When Alex Ovechkin retires and his accomplishments are reflected upon, one of the major influences on his career will be former head coach Bruce Boudreau. During that four-year period from Nov. 22, 2007 through Nov. 28, 2011, Ovechkin scored 197 goals in 313 games, including a career-high 65 goals in 2007-08. Boudreau led the Capitals to three consecutive division titles and playoff appearances after the Caps missed the postseason in the prior four years.
Boudreau, who was promoted from AHL Hershey where he guided the Bears to a Calder Cup in 2006, made a powerful connection with Capitals fans during his time in the District. No matter if it was for accidentally having barbecue sauce on his face, getting caught on-camera giving an expletive-laden speech, or telling stories to the media about his role in the iconic hockey movie Slap Shot, Boudreau grew the sport during the Rock The Red Era with his candor, humor, and self-deprecation.
Over a dozen years after he was let go from the Capitals, Boudreau remains a powerful part of the hockey community locally due to his contributions both in DC and Hershey. That enduring legacy would explain why he’s still sought out for local commercials that play on Monumental Network.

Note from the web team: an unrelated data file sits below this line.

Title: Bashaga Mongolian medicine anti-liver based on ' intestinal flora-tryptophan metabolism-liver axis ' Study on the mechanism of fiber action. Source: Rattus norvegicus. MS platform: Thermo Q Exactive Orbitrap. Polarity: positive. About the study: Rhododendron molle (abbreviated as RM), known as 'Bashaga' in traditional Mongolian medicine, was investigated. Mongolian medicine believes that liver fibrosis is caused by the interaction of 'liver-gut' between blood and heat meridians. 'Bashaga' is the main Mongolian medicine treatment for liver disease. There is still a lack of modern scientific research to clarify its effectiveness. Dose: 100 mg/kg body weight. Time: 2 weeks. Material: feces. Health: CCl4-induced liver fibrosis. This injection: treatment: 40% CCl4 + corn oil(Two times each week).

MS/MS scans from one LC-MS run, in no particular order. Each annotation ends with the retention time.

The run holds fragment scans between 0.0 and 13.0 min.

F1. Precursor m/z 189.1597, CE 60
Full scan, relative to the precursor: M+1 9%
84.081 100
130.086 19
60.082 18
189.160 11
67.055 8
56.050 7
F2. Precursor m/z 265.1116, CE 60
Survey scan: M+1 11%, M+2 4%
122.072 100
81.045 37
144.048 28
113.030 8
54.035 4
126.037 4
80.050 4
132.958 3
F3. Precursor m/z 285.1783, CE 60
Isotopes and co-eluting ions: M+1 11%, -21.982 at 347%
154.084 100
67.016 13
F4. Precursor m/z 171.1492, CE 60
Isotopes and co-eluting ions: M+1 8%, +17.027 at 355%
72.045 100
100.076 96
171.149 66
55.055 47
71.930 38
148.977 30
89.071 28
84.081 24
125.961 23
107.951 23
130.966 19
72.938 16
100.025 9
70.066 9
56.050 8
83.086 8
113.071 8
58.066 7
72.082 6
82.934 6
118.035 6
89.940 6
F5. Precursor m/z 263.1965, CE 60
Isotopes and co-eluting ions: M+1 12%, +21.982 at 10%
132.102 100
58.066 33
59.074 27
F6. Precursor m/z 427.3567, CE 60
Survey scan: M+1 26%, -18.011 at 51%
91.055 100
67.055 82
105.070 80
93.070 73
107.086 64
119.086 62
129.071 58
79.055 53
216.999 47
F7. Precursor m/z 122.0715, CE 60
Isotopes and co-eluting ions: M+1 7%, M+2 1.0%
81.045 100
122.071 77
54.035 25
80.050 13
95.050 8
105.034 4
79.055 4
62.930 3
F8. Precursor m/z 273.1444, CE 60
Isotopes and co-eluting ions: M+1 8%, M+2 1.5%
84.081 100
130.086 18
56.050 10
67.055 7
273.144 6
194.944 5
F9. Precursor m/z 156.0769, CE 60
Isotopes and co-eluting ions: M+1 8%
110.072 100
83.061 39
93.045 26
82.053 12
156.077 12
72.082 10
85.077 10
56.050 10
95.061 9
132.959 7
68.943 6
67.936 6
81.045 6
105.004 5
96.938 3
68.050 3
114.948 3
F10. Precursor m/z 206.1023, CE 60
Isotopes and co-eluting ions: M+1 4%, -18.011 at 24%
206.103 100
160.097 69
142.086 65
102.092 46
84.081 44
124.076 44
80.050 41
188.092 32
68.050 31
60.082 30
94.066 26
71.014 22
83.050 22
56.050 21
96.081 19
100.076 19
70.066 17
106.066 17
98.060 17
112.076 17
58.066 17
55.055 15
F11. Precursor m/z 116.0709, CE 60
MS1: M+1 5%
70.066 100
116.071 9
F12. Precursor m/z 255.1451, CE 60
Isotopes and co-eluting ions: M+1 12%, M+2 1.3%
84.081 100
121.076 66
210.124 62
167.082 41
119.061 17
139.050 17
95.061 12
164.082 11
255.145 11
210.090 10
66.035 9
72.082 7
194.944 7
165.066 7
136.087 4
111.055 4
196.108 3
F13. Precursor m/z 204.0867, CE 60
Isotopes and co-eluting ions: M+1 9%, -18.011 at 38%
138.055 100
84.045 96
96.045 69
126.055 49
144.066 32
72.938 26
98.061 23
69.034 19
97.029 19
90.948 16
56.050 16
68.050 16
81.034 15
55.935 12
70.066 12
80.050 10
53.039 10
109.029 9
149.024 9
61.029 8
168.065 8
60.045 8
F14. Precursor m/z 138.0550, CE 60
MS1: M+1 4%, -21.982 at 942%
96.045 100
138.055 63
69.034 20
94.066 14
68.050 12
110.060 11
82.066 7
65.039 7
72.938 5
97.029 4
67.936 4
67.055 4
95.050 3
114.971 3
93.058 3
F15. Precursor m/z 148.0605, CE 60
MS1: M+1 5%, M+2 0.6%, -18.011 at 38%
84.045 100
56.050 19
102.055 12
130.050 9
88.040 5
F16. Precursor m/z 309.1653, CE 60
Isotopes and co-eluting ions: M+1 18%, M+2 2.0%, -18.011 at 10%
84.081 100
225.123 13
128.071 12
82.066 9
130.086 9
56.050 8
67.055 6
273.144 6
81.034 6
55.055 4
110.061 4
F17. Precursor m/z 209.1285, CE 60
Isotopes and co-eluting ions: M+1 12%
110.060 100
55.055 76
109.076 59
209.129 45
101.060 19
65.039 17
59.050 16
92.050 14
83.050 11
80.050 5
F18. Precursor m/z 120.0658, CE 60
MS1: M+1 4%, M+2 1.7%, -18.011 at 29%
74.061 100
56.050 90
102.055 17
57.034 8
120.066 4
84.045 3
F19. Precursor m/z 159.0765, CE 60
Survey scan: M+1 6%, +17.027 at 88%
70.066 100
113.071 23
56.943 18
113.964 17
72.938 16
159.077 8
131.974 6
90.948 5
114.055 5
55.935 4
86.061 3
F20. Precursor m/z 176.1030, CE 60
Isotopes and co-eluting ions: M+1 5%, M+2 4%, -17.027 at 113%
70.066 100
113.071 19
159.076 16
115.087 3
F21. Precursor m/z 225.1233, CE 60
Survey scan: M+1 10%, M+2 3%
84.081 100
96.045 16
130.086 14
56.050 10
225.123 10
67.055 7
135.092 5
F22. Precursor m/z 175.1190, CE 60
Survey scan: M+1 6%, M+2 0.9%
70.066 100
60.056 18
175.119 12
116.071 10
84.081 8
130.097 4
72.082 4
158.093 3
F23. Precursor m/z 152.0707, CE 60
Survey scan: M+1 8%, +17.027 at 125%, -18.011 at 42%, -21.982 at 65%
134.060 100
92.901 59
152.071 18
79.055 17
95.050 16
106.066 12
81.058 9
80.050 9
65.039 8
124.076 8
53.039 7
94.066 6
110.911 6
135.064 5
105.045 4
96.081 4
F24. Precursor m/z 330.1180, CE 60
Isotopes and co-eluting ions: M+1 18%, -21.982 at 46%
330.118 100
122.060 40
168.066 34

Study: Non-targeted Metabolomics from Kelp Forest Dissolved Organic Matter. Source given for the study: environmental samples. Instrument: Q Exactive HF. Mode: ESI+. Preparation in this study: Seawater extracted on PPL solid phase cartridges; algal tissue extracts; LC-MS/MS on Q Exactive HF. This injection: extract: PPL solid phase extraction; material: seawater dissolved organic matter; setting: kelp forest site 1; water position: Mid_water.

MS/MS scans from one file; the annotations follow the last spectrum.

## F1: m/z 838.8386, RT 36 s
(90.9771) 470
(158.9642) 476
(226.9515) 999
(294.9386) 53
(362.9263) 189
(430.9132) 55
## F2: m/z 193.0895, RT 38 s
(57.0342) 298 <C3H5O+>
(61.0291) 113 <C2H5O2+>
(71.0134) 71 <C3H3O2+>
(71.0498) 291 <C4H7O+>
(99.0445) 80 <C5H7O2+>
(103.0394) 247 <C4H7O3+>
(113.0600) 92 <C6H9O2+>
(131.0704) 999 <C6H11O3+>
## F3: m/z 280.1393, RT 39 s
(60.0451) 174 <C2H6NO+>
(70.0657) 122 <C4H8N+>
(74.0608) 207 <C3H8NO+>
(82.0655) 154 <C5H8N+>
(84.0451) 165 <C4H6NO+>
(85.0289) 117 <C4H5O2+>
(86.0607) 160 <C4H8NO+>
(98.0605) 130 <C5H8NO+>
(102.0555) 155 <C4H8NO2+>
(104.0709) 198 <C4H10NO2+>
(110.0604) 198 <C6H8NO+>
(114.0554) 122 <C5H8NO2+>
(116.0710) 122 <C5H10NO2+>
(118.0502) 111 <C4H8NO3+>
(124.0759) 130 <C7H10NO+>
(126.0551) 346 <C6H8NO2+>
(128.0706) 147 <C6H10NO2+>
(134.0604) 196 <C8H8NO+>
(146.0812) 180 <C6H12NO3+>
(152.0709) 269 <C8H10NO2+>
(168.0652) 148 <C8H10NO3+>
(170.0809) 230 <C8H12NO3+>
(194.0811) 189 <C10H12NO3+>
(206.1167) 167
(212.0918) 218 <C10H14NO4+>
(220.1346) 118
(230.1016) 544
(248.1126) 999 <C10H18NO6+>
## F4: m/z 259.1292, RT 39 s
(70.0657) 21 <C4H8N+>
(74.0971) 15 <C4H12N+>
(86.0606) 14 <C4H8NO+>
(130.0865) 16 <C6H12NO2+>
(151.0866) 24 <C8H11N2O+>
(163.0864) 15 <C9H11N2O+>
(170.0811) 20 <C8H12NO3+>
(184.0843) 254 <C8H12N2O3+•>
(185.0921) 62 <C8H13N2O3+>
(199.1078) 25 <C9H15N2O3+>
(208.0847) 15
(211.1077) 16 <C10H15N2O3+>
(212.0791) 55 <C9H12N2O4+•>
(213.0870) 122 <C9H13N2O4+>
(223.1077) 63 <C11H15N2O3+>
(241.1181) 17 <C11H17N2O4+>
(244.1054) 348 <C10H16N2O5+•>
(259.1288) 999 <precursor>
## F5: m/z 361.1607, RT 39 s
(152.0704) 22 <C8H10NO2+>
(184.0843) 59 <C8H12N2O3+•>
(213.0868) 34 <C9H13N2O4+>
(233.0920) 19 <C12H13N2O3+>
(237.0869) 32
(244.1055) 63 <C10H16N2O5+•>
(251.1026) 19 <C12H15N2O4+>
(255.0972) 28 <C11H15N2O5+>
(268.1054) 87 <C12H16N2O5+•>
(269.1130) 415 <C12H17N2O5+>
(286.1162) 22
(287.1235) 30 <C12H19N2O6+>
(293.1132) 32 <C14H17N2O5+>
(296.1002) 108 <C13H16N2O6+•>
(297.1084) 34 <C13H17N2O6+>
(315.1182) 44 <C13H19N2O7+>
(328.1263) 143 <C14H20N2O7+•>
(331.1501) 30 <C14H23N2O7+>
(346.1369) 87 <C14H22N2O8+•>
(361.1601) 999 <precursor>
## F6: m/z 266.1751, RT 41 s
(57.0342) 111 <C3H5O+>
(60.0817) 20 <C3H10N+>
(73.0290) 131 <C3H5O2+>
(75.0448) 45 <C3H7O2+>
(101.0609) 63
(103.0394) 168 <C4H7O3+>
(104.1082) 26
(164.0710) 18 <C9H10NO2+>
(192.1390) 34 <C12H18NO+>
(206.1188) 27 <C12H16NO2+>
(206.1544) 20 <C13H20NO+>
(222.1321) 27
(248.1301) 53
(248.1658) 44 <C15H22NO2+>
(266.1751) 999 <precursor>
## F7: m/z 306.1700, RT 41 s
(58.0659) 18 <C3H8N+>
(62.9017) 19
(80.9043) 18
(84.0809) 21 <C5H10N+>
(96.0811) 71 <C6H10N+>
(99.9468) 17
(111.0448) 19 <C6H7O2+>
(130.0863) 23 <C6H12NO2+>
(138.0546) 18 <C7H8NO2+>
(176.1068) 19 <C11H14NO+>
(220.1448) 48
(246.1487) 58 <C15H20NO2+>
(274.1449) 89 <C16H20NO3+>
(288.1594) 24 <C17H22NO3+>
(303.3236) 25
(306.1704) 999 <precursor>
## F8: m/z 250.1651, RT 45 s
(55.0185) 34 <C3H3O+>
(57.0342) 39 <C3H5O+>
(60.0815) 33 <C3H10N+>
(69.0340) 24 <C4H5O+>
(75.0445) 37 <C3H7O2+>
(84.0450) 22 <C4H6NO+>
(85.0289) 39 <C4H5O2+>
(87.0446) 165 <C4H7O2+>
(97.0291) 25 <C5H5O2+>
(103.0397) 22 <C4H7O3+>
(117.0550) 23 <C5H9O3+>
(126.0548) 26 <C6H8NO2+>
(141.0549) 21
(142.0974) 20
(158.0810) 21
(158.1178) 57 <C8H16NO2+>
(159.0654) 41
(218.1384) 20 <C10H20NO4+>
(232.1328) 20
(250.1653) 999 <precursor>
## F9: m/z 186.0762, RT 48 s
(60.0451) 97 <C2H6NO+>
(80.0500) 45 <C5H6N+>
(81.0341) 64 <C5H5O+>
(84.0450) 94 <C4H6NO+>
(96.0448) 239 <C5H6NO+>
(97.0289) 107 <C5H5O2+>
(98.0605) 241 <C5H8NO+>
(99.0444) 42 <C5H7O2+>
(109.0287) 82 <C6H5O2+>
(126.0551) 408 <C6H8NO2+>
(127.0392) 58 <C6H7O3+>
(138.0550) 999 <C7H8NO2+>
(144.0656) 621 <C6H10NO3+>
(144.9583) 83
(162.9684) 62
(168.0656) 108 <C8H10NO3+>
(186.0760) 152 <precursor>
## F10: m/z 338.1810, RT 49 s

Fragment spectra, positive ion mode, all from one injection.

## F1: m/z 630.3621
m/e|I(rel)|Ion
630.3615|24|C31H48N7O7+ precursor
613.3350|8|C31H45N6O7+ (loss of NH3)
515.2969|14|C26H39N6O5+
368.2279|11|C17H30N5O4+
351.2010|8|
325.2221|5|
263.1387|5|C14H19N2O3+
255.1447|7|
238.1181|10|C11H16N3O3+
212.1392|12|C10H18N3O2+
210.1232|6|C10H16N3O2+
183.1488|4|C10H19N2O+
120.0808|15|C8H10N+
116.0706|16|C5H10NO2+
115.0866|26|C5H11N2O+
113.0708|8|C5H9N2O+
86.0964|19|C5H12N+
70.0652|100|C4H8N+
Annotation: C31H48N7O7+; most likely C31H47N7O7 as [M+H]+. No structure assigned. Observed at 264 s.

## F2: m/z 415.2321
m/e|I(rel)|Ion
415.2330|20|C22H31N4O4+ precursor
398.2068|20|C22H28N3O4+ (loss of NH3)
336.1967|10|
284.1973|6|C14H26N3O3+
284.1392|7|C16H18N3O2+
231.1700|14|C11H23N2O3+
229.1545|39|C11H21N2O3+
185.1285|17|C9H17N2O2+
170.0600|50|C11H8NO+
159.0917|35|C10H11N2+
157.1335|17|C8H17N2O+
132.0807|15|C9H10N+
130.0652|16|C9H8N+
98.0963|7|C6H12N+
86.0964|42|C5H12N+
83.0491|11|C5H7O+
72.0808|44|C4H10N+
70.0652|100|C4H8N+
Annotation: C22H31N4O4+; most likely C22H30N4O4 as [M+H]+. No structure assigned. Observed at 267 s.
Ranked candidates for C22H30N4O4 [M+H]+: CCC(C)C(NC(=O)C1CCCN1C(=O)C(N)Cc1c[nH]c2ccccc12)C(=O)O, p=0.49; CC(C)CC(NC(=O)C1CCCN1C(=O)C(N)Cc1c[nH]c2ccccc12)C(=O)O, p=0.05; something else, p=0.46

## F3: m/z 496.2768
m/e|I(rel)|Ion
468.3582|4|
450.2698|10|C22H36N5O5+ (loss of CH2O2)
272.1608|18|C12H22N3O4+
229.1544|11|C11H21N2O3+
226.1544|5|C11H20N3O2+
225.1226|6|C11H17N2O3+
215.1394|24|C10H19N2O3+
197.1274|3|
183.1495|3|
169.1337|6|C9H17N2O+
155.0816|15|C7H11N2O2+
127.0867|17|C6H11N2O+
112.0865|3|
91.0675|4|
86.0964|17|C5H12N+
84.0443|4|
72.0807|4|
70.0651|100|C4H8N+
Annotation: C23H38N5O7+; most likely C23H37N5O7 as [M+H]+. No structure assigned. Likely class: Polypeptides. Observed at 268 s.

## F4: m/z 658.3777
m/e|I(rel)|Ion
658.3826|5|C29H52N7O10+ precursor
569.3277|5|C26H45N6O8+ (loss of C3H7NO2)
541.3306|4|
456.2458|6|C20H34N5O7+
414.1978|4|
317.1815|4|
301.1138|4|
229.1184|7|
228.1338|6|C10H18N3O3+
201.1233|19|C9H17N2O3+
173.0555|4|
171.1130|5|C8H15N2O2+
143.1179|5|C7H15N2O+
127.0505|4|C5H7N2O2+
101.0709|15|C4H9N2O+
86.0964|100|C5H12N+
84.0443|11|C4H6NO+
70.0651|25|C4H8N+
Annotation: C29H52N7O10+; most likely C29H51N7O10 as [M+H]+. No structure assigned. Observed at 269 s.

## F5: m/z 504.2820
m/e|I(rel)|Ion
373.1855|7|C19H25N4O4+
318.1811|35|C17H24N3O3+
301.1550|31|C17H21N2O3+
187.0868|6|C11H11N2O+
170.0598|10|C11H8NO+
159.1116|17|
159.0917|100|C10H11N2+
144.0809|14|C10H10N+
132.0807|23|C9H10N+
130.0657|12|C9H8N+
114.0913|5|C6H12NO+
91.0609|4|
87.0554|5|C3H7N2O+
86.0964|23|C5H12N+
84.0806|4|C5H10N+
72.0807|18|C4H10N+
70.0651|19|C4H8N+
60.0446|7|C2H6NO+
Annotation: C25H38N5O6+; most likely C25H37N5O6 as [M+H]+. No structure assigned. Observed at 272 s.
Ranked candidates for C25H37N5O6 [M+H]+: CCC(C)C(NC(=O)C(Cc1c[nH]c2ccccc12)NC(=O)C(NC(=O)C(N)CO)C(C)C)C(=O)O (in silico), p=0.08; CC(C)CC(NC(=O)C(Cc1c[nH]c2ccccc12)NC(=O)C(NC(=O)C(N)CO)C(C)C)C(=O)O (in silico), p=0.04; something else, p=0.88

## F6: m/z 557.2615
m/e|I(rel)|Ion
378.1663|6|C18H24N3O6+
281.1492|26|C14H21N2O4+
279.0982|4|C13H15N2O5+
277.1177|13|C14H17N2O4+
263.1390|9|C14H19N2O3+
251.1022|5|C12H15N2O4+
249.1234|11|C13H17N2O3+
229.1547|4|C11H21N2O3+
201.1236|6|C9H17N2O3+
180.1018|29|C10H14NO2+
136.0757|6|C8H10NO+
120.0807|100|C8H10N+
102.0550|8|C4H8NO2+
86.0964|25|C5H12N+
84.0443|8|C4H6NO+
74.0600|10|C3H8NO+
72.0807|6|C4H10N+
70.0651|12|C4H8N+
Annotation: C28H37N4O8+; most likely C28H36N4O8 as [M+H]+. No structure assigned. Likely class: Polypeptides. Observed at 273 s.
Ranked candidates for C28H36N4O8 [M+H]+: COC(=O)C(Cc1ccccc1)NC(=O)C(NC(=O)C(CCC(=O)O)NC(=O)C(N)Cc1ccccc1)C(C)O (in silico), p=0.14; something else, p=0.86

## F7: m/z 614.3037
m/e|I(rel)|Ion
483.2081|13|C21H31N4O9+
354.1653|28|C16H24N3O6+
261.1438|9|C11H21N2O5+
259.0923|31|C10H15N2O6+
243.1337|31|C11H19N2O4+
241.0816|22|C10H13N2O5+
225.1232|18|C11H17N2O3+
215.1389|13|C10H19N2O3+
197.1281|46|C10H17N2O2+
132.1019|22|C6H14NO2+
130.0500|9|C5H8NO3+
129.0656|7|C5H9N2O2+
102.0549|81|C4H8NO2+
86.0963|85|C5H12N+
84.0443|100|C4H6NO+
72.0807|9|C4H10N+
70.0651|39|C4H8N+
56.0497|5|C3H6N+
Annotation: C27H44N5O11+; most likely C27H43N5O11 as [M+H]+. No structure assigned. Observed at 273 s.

Boudreau’s latest ad is a return cameo for Joe Hadeed. The longtime head coach clumsily destroys “his house” (it’s actually Joe Hadeed’s home) while playing hockey inside. Bruce’s wife Crystal, who also stars in the ad, is none too pleased.
The commercial was written and directed by popular voice actor Wes Johnson, who has served as Capitals PA announcer for the last 23 years and recently received national acclaim for his character work in Bethesda’s new video game Starfield.
The new spot came about due to Johnson’s prior relationship with Hadeed – the man behind the DMV’s most recognized oriental carpet cleaning company. The two worked together with Bruce previously and thought the bench boss remained the perfect yet flawed person to work with.
“I’ve been friends with Joe Hadeed since we did the first commercial 12 years ago, and Joe reached out and asked me to reprise my writing and directing duties for the new spot,” Johnson said. “We knew we wanted to evoke nostalgia for the original, and also make it funny for today. Joe reached out to Bruce, and both he and Crystal were game for a reprise. Bruce is a naturally funny guy. He gets it, and for as smart a guy as he is, he plays off this image so well.